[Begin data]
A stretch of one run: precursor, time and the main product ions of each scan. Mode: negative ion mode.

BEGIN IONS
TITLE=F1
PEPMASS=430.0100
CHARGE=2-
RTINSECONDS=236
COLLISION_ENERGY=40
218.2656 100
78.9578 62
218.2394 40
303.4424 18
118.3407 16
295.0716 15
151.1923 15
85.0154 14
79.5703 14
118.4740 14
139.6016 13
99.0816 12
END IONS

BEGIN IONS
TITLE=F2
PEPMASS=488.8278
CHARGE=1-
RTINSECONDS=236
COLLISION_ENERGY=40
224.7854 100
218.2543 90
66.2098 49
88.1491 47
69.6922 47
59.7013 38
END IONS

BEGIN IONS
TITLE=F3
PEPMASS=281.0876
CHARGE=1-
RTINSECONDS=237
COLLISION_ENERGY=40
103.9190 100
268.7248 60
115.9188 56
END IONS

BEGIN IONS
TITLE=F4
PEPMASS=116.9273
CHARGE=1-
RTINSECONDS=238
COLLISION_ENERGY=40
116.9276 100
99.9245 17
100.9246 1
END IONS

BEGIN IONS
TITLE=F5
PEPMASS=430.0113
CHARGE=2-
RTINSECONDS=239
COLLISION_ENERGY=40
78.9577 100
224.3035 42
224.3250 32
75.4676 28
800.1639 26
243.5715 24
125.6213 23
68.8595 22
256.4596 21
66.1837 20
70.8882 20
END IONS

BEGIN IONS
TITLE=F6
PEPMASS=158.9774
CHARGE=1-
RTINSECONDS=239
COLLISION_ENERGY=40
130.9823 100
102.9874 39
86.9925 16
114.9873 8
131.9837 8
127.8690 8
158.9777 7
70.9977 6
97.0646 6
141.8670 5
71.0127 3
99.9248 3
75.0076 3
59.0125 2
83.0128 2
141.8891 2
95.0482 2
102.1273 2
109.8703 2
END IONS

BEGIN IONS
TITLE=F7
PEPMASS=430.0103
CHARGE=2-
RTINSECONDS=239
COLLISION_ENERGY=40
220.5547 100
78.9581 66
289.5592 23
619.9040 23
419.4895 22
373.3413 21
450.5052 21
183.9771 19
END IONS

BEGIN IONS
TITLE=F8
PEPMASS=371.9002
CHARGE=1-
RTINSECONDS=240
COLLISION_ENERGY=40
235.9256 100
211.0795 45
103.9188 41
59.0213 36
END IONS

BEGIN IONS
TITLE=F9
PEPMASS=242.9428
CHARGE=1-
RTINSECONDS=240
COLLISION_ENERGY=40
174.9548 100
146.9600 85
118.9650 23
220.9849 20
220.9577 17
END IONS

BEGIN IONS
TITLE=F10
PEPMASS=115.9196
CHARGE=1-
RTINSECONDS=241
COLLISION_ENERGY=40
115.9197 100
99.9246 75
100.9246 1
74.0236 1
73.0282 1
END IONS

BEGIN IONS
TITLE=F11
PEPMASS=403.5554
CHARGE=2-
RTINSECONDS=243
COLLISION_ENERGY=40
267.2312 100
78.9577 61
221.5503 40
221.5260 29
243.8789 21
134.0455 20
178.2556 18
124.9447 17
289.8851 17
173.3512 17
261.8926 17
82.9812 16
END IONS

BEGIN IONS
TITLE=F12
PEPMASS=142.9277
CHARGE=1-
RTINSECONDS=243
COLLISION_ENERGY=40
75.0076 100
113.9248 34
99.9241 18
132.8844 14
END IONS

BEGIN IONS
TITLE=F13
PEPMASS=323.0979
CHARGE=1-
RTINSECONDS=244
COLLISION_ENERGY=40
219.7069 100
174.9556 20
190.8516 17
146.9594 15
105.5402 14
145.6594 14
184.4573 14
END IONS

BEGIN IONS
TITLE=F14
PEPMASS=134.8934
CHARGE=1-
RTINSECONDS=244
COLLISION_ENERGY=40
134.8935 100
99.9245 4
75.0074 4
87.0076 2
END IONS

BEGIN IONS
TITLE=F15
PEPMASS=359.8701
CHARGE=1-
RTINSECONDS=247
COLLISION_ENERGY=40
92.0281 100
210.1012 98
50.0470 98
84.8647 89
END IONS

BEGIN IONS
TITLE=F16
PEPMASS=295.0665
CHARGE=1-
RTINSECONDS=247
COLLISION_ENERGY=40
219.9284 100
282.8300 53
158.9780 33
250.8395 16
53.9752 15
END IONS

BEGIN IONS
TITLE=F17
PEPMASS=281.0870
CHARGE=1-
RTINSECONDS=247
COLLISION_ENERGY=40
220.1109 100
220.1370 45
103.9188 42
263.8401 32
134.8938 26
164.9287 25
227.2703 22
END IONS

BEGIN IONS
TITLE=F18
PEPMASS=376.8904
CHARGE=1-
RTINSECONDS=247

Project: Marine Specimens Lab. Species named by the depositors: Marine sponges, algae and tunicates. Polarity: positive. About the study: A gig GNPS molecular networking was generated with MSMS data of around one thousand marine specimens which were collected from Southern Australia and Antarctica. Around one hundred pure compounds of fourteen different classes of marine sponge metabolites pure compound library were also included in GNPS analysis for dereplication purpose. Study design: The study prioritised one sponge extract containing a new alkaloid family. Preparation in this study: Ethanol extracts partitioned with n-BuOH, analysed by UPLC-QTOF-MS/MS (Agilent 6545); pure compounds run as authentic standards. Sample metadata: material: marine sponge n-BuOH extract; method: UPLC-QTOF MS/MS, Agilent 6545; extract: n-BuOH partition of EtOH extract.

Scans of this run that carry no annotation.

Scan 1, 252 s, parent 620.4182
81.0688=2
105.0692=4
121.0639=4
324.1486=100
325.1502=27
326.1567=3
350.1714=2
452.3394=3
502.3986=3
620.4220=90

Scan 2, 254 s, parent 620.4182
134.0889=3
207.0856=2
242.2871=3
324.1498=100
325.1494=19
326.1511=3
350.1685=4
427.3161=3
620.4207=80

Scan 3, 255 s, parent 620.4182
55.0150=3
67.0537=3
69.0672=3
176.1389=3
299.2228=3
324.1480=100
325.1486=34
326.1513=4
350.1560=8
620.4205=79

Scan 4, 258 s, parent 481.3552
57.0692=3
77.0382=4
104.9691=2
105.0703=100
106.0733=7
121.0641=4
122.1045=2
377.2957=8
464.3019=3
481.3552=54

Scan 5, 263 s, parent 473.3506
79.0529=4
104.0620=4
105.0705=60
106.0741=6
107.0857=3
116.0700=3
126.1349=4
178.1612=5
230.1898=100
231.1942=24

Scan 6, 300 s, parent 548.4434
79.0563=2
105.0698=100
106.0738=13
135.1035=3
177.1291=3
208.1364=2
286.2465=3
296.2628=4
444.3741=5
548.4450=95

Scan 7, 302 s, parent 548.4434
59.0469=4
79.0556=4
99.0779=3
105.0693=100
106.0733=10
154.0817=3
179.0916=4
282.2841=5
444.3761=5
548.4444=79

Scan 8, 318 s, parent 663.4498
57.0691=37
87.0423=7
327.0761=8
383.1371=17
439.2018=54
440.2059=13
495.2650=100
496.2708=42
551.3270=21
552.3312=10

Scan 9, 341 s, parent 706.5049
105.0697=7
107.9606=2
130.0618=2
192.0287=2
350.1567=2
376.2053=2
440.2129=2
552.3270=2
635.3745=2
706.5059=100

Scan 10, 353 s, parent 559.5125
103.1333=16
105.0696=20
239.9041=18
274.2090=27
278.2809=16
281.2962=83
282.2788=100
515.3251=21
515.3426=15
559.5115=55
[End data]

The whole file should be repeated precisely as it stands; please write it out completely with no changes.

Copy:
A stretch of one run: precursor, time and the main product ions of each scan. Mode: negative ion mode.

BEGIN IONS
TITLE=F1
PEPMASS=430.0100
CHARGE=2-
RTINSECONDS=236
COLLISION_ENERGY=40
218.2656 100
78.9578 62
218.2394 40
303.4424 18
118.3407 16
295.0716 15
151.1923 15
85.0154 14
79.5703 14
118.4740 14
139.6016 13
99.0816 12
END IONS

BEGIN IONS
TITLE=F2
PEPMASS=488.8278
CHARGE=1-
RTINSECONDS=236
COLLISION_ENERGY=40
224.7854 100
218.2543 90
66.2098 49
88.1491 47
69.6922 47
59.7013 38
END IONS

BEGIN IONS
TITLE=F3
PEPMASS=281.0876
CHARGE=1-
RTINSECONDS=237
COLLISION_ENERGY=40
103.9190 100
268.7248 60
115.9188 56
END IONS

BEGIN IONS
TITLE=F4
PEPMASS=116.9273
CHARGE=1-
RTINSECONDS=238
COLLISION_ENERGY=40
116.9276 100
99.9245 17
100.9246 1
END IONS

BEGIN IONS
TITLE=F5
PEPMASS=430.0113
CHARGE=2-
RTINSECONDS=239
COLLISION_ENERGY=40
78.9577 100
224.3035 42
224.3250 32
75.4676 28
800.1639 26
243.5715 24
125.6213 23
68.8595 22
256.4596 21
66.1837 20
70.8882 20
END IONS

BEGIN IONS
TITLE=F6
PEPMASS=158.9774
CHARGE=1-
RTINSECONDS=239
COLLISION_ENERGY=40
130.9823 100
102.9874 39
86.9925 16
114.9873 8
131.9837 8
127.8690 8
158.9777 7
70.9977 6
97.0646 6
141.8670 5
71.0127 3
99.9248 3
75.0076 3
59.0125 2
83.0128 2
141.8891 2
95.0482 2
102.1273 2
109.8703 2
END IONS

BEGIN IONS
TITLE=F7
PEPMASS=430.0103
CHARGE=2-
RTINSECONDS=239
COLLISION_ENERGY=40
220.5547 100
78.9581 66
289.5592 23
619.9040 23
419.4895 22
373.3413 21
450.5052 21
183.9771 19
END IONS

BEGIN IONS
TITLE=F8
PEPMASS=371.9002
CHARGE=1-
RTINSECONDS=240
COLLISION_ENERGY=40
235.9256 100
211.0795 45
103.9188 41
59.0213 36
END IONS

BEGIN IONS
TITLE=F9
PEPMASS=242.9428
CHARGE=1-
RTINSECONDS=240
COLLISION_ENERGY=40
174.9548 100
146.9600 85
118.9650 23
220.9849 20
220.9577 17
END IONS

BEGIN IONS
TITLE=F10
PEPMASS=115.9196
CHARGE=1-
RTINSECONDS=241
COLLISION_ENERGY=40
115.9197 100
99.9246 75
100.9246 1
74.0236 1
73.0282 1
END IONS

BEGIN IONS
TITLE=F11
PEPMASS=403.5554
CHARGE=2-
RTINSECONDS=243
COLLISION_ENERGY=40
267.2312 100
78.9577 61
221.5503 40
221.5260 29
243.8789 21
134.0455 20
178.2556 18
124.9447 17
289.8851 17
173.3512 17
261.8926 17
82.9812 16
END IONS

BEGIN IONS
TITLE=F12
PEPMASS=142.9277
CHARGE=1-
RTINSECONDS=243
COLLISION_ENERGY=40
75.0076 100
113.9248 34
99.9241 18
132.8844 14
END IONS

BEGIN IONS
TITLE=F13
PEPMASS=323.0979
CHARGE=1-
RTINSECONDS=244
COLLISION_ENERGY=40
219.7069 100
174.9556 20
190.8516 17
146.9594 15
105.5402 14
145.6594 14
184.4573 14
END IONS

BEGIN IONS
TITLE=F14
PEPMASS=134.8934
CHARGE=1-
RTINSECONDS=244
COLLISION_ENERGY=40
134.8935 100
99.9245 4
75.0074 4
87.0076 2
END IONS

BEGIN IONS
TITLE=F15
PEPMASS=359.8701
CHARGE=1-
RTINSECONDS=247
COLLISION_ENERGY=40
92.0281 100
210.1012 98
50.0470 98
84.8647 89
END IONS

BEGIN IONS
TITLE=F16
PEPMASS=295.0665
CHARGE=1-
RTINSECONDS=247
COLLISION_ENERGY=40
219.9284 100
282.8300 53
158.9780 33
250.8395 16
53.9752 15
END IONS

BEGIN IONS
TITLE=F17
PEPMASS=281.0870
CHARGE=1-
RTINSECONDS=247
COLLISION_ENERGY=40
220.1109 100
220.1370 45
103.9188 42
263.8401 32
134.8938 26
164.9287 25
227.2703 22
END IONS

BEGIN IONS
TITLE=F18
PEPMASS=376.8904
CHARGE=1-
RTINSECONDS=247

Project: Marine Specimens Lab. Species named by the depositors: Marine sponges, algae and tunicates. Polarity: positive. About the study: A gig GNPS molecular networking was generated with MSMS data of around one thousand marine specimens which were collected from Southern Australia and Antarctica. Around one hundred pure compounds of fourteen different classes of marine sponge metabolites pure compound library were also included in GNPS analysis for dereplication purpose. Study design: The study prioritised one sponge extract containing a new alkaloid family. Preparation in this study: Ethanol extracts partitioned with n-BuOH, analysed by UPLC-QTOF-MS/MS (Agilent 6545); pure compounds run as authentic standards. Sample metadata: material: marine sponge n-BuOH extract; method: UPLC-QTOF MS/MS, Agilent 6545; extract: n-BuOH partition of EtOH extract.

Scans of this run that carry no annotation.

Scan 1, 252 s, parent 620.4182
81.0688=2
105.0692=4
121.0639=4
324.1486=100
325.1502=27
326.1567=3
350.1714=2
452.3394=3
502.3986=3
620.4220=90

Scan 2, 254 s, parent 620.4182
134.0889=3
207.0856=2
242.2871=3
324.1498=100
325.1494=19
326.1511=3
350.1685=4
427.3161=3
620.4207=80

Scan 3, 255 s, parent 620.4182
55.0150=3
67.0537=3
69.0672=3
176.1389=3
299.2228=3
324.1480=100
325.1486=34
326.1513=4
350.1560=8
620.4205=79

Scan 4, 258 s, parent 481.3552
57.0692=3
77.0382=4
104.9691=2
105.0703=100
106.0733=7
121.0641=4
122.1045=2
377.2957=8
464.3019=3
481.3552=54

Scan 5, 263 s, parent 473.3506
79.0529=4
104.0620=4
105.0705=60
106.0741=6
107.0857=3
116.0700=3
126.1349=4
178.1612=5
230.1898=100
231.1942=24

Scan 6, 300 s, parent 548.4434
79.0563=2
105.0698=100
106.0738=13
135.1035=3
177.1291=3
208.1364=2
286.2465=3
296.2628=4
444.3741=5
548.4450=95

Scan 7, 302 s, parent 548.4434
59.0469=4
79.0556=4
99.0779=3
105.0693=100
106.0733=10
154.0817=3
179.0916=4
282.2841=5
444.3761=5
548.4444=79

Scan 8, 318 s, parent 663.4498
57.0691=37
87.0423=7
327.0761=8
383.1371=17
439.2018=54
440.2059=13
495.2650=100
496.2708=42
551.3270=21
552.3312=10

Scan 9, 341 s, parent 706.5049
105.0697=7
107.9606=2
130.0618=2
192.0287=2
350.1567=2
376.2053=2
440.2129=2
552.3270=2
635.3745=2
706.5059=100

Scan 10, 353 s, parent 559.5125
103.1333=16
105.0696=20
239.9041=18
274.2090=27
278.2809=16
281.2962=83
282.2788=100
515.3251=21
515.3426=15
559.5115=55